Using perceptions to manage: Three unintended consequences, or, how a manager can create a gossip culture in one easy step
Today I continue my series on managers managing perceptions, and how attempting this creates difficult situations and doesn’t resolve problems. When I say, “Managing perceptions”, I’m thinking of when a manager attempts to use perceptions as the basis for what is being managed, rather than using observed behaviors to manage the team.
Imagine a manager who attempts to give feedback by saying, “There’s a perception that you are easily excitable” or “There’s a perception that you easily get confused.” That’s using perceptions to manage.
In previous articles, I discuss how this deflects from actual performance and creates confusion as to what is real and not real. In today’s article, I discuss some more unintended consequences of a manager relying on perceptions to manage the team – how it creates an instant culture of gossip.
7. Citing perceptions confirms that gossip, innuendo, and back-biting is acceptable and encouraged, if not the default
When a manager says, “There’s a perception that. . .” it confirms that gossip, innuendo, and back-biting is an acceptable and encouraged behavior, both by employees and the manager. By definition, invoking the perception concept is gossip, since it does not rely on any sort of fact or evidence. The only fact that is confirmed is that there is gossip, innuendo and, most likely, back-biting that is occurring. On top of this, gossip and innuendo is now the default mechanism for understanding what is going on with the team.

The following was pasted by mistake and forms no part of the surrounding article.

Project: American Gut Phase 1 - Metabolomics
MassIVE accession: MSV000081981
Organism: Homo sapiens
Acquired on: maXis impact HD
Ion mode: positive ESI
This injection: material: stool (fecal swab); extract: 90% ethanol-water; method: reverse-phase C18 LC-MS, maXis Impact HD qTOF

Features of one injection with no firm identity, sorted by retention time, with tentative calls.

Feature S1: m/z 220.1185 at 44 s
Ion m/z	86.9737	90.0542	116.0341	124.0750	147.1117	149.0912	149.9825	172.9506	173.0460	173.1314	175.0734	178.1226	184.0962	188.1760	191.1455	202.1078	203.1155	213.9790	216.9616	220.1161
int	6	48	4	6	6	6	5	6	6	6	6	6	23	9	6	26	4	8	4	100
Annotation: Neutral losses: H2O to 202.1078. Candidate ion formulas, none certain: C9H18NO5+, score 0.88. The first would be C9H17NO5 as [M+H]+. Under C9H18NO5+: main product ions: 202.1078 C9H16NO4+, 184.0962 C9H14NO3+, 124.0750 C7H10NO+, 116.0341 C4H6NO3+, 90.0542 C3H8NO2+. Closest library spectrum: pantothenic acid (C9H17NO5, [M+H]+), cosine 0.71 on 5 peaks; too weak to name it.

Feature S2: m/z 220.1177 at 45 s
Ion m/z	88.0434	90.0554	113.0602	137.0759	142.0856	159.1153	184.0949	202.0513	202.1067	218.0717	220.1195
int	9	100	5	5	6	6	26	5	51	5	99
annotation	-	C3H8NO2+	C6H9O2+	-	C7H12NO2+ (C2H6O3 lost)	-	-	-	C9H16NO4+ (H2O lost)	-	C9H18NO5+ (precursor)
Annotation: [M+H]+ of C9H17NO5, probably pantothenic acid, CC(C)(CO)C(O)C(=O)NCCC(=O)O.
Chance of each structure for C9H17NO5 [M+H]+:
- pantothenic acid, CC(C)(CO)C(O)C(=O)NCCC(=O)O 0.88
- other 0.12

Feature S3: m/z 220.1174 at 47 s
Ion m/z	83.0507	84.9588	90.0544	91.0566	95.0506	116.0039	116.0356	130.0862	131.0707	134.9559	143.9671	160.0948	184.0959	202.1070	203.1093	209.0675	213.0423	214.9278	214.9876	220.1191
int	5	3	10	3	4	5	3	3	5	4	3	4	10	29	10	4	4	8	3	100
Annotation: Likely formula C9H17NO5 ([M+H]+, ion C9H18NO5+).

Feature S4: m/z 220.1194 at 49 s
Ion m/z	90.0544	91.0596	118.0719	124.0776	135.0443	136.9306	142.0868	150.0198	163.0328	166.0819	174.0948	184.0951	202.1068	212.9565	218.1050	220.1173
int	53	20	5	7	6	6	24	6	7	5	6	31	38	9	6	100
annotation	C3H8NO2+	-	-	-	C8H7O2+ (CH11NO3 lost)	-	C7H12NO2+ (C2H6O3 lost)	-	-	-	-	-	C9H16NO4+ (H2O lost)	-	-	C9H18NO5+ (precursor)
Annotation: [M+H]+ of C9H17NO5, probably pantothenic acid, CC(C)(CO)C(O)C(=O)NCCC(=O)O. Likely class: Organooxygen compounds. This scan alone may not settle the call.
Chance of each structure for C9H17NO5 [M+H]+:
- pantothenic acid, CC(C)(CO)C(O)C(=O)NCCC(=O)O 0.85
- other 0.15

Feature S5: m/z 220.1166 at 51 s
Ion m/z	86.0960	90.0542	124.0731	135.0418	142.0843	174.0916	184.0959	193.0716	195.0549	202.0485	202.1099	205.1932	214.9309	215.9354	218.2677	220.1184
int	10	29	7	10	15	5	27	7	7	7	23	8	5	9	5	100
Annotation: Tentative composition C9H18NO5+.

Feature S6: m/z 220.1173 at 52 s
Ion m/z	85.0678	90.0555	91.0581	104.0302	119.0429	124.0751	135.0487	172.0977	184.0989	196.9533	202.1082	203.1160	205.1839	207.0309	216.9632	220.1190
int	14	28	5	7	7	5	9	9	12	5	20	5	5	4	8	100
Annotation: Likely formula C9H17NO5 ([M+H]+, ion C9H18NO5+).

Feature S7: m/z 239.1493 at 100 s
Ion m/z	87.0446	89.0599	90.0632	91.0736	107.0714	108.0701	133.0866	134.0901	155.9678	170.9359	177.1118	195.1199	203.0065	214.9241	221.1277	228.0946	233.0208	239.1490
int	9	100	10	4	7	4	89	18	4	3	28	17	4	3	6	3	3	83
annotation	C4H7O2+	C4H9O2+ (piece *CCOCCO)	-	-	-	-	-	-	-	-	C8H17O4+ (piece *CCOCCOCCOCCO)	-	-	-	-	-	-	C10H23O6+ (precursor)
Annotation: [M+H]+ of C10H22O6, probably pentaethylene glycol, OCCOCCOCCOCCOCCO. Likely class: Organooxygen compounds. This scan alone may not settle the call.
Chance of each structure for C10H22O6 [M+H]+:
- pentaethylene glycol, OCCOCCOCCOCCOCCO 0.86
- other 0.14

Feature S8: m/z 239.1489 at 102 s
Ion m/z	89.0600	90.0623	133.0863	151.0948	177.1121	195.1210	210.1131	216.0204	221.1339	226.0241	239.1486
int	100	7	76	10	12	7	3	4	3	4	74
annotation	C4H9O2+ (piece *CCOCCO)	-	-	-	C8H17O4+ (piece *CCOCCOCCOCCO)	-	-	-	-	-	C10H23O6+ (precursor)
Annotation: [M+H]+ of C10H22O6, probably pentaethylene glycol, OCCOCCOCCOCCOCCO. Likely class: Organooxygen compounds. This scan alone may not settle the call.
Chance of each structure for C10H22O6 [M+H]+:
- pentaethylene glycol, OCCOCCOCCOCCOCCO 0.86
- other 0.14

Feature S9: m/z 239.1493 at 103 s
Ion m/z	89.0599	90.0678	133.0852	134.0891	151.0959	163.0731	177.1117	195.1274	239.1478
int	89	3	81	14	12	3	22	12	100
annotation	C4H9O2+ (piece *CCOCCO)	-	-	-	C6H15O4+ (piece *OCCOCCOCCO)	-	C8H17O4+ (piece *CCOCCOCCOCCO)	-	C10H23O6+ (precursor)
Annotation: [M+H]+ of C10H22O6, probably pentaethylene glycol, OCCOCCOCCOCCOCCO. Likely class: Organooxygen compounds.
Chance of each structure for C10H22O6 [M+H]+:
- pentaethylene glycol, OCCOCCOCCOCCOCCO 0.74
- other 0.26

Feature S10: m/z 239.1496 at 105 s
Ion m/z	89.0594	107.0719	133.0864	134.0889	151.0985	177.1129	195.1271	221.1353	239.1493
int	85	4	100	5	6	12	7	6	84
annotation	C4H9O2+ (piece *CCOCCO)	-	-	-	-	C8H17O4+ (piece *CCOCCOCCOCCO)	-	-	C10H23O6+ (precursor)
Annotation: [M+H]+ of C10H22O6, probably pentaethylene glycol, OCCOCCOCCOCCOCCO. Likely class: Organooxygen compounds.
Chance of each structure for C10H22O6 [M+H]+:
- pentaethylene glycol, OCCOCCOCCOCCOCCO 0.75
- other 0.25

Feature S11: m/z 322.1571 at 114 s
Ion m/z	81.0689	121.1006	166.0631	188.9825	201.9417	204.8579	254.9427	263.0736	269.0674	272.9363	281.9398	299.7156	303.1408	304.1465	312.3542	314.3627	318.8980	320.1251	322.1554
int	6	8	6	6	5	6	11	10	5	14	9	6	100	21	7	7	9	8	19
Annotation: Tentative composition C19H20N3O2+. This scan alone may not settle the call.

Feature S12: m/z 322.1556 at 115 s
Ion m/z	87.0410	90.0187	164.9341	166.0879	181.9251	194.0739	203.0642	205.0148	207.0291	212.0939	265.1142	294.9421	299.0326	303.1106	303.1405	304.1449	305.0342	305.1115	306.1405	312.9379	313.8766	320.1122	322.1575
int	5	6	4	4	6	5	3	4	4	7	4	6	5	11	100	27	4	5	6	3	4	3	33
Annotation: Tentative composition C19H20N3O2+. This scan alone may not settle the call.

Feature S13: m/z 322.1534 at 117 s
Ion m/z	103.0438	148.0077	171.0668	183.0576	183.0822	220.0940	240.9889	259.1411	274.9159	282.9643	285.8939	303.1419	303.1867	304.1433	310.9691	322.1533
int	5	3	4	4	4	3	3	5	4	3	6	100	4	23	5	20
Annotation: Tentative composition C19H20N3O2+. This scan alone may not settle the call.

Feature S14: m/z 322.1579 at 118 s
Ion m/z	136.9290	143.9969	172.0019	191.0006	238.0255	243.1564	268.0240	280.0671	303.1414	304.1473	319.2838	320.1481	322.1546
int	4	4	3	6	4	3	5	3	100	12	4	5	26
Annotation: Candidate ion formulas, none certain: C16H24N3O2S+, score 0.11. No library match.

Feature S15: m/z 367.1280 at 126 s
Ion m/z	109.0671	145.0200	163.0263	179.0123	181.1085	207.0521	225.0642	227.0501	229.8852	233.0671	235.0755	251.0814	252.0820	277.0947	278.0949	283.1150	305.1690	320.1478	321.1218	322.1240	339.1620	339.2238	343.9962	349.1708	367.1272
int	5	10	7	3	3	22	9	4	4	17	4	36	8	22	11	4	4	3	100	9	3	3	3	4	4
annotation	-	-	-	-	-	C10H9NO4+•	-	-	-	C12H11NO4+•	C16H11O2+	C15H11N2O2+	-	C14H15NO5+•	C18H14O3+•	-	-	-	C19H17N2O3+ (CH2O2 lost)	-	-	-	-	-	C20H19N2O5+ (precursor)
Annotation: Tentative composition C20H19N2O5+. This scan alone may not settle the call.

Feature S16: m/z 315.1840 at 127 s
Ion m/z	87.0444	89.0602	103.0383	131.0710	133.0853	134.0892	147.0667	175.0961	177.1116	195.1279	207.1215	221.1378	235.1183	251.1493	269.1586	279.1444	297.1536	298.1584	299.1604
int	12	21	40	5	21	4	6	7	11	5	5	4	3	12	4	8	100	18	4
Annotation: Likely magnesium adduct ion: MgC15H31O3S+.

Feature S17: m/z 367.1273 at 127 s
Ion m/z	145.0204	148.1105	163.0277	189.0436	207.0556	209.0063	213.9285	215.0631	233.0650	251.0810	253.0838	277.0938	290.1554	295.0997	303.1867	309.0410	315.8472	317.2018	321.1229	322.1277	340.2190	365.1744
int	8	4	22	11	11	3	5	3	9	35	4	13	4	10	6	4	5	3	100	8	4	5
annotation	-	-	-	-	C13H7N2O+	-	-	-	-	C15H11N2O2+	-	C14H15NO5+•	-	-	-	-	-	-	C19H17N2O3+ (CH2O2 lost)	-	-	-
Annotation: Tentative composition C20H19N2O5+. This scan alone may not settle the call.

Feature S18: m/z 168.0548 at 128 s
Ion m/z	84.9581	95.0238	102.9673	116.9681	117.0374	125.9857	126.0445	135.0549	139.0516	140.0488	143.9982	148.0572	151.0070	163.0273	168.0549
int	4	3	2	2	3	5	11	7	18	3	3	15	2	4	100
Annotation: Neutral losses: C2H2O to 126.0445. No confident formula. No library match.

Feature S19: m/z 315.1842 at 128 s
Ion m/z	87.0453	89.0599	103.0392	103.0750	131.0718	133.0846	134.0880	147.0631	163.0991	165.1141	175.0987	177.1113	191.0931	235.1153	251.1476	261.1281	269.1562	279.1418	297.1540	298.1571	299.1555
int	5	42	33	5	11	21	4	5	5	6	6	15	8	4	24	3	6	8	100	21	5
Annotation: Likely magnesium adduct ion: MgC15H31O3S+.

8. There is no mechanism for putting the perception to rest or confirming the reverse perception
An employee can do a lot to reverse perceptions, including changing the behavior that potentially introduced the perception, and, more likely, employing the counter-insurgent techniques of gossip, back-biting, etc. Having done this, when does the “perception” change? Who is the responsible party or governing body for saying, “There is a NEW perception!” There is none. It is highly likely that even if behaviors change, and even if perceptions change, and even if the people change, the “perception” will still linger as a trace, somewhere in the organization, and it will never be put to rest.
9. Citing perceptions creates seething, underlying and never-ending anger
Given that the negative perception tag has been created, and given that it never will go away, and it is, by definition, not tied to actual performance, you should expect the employee to have an ongoing, never-ending anger or resentment about this perception, whatever it is. This is commonly known as a “chip on your shoulder.” If you are a manager who wants to create these shoulder-chips, then the “There’s a perception” is the fast-track to this. It will surely create a negative work environment, reduce performance and eventually haunt you as a manager, since it encourages new rumors and perceptions about you.
In the next article in the series, I explore the likelihood of positive perceptions being cited when managing to perceptions.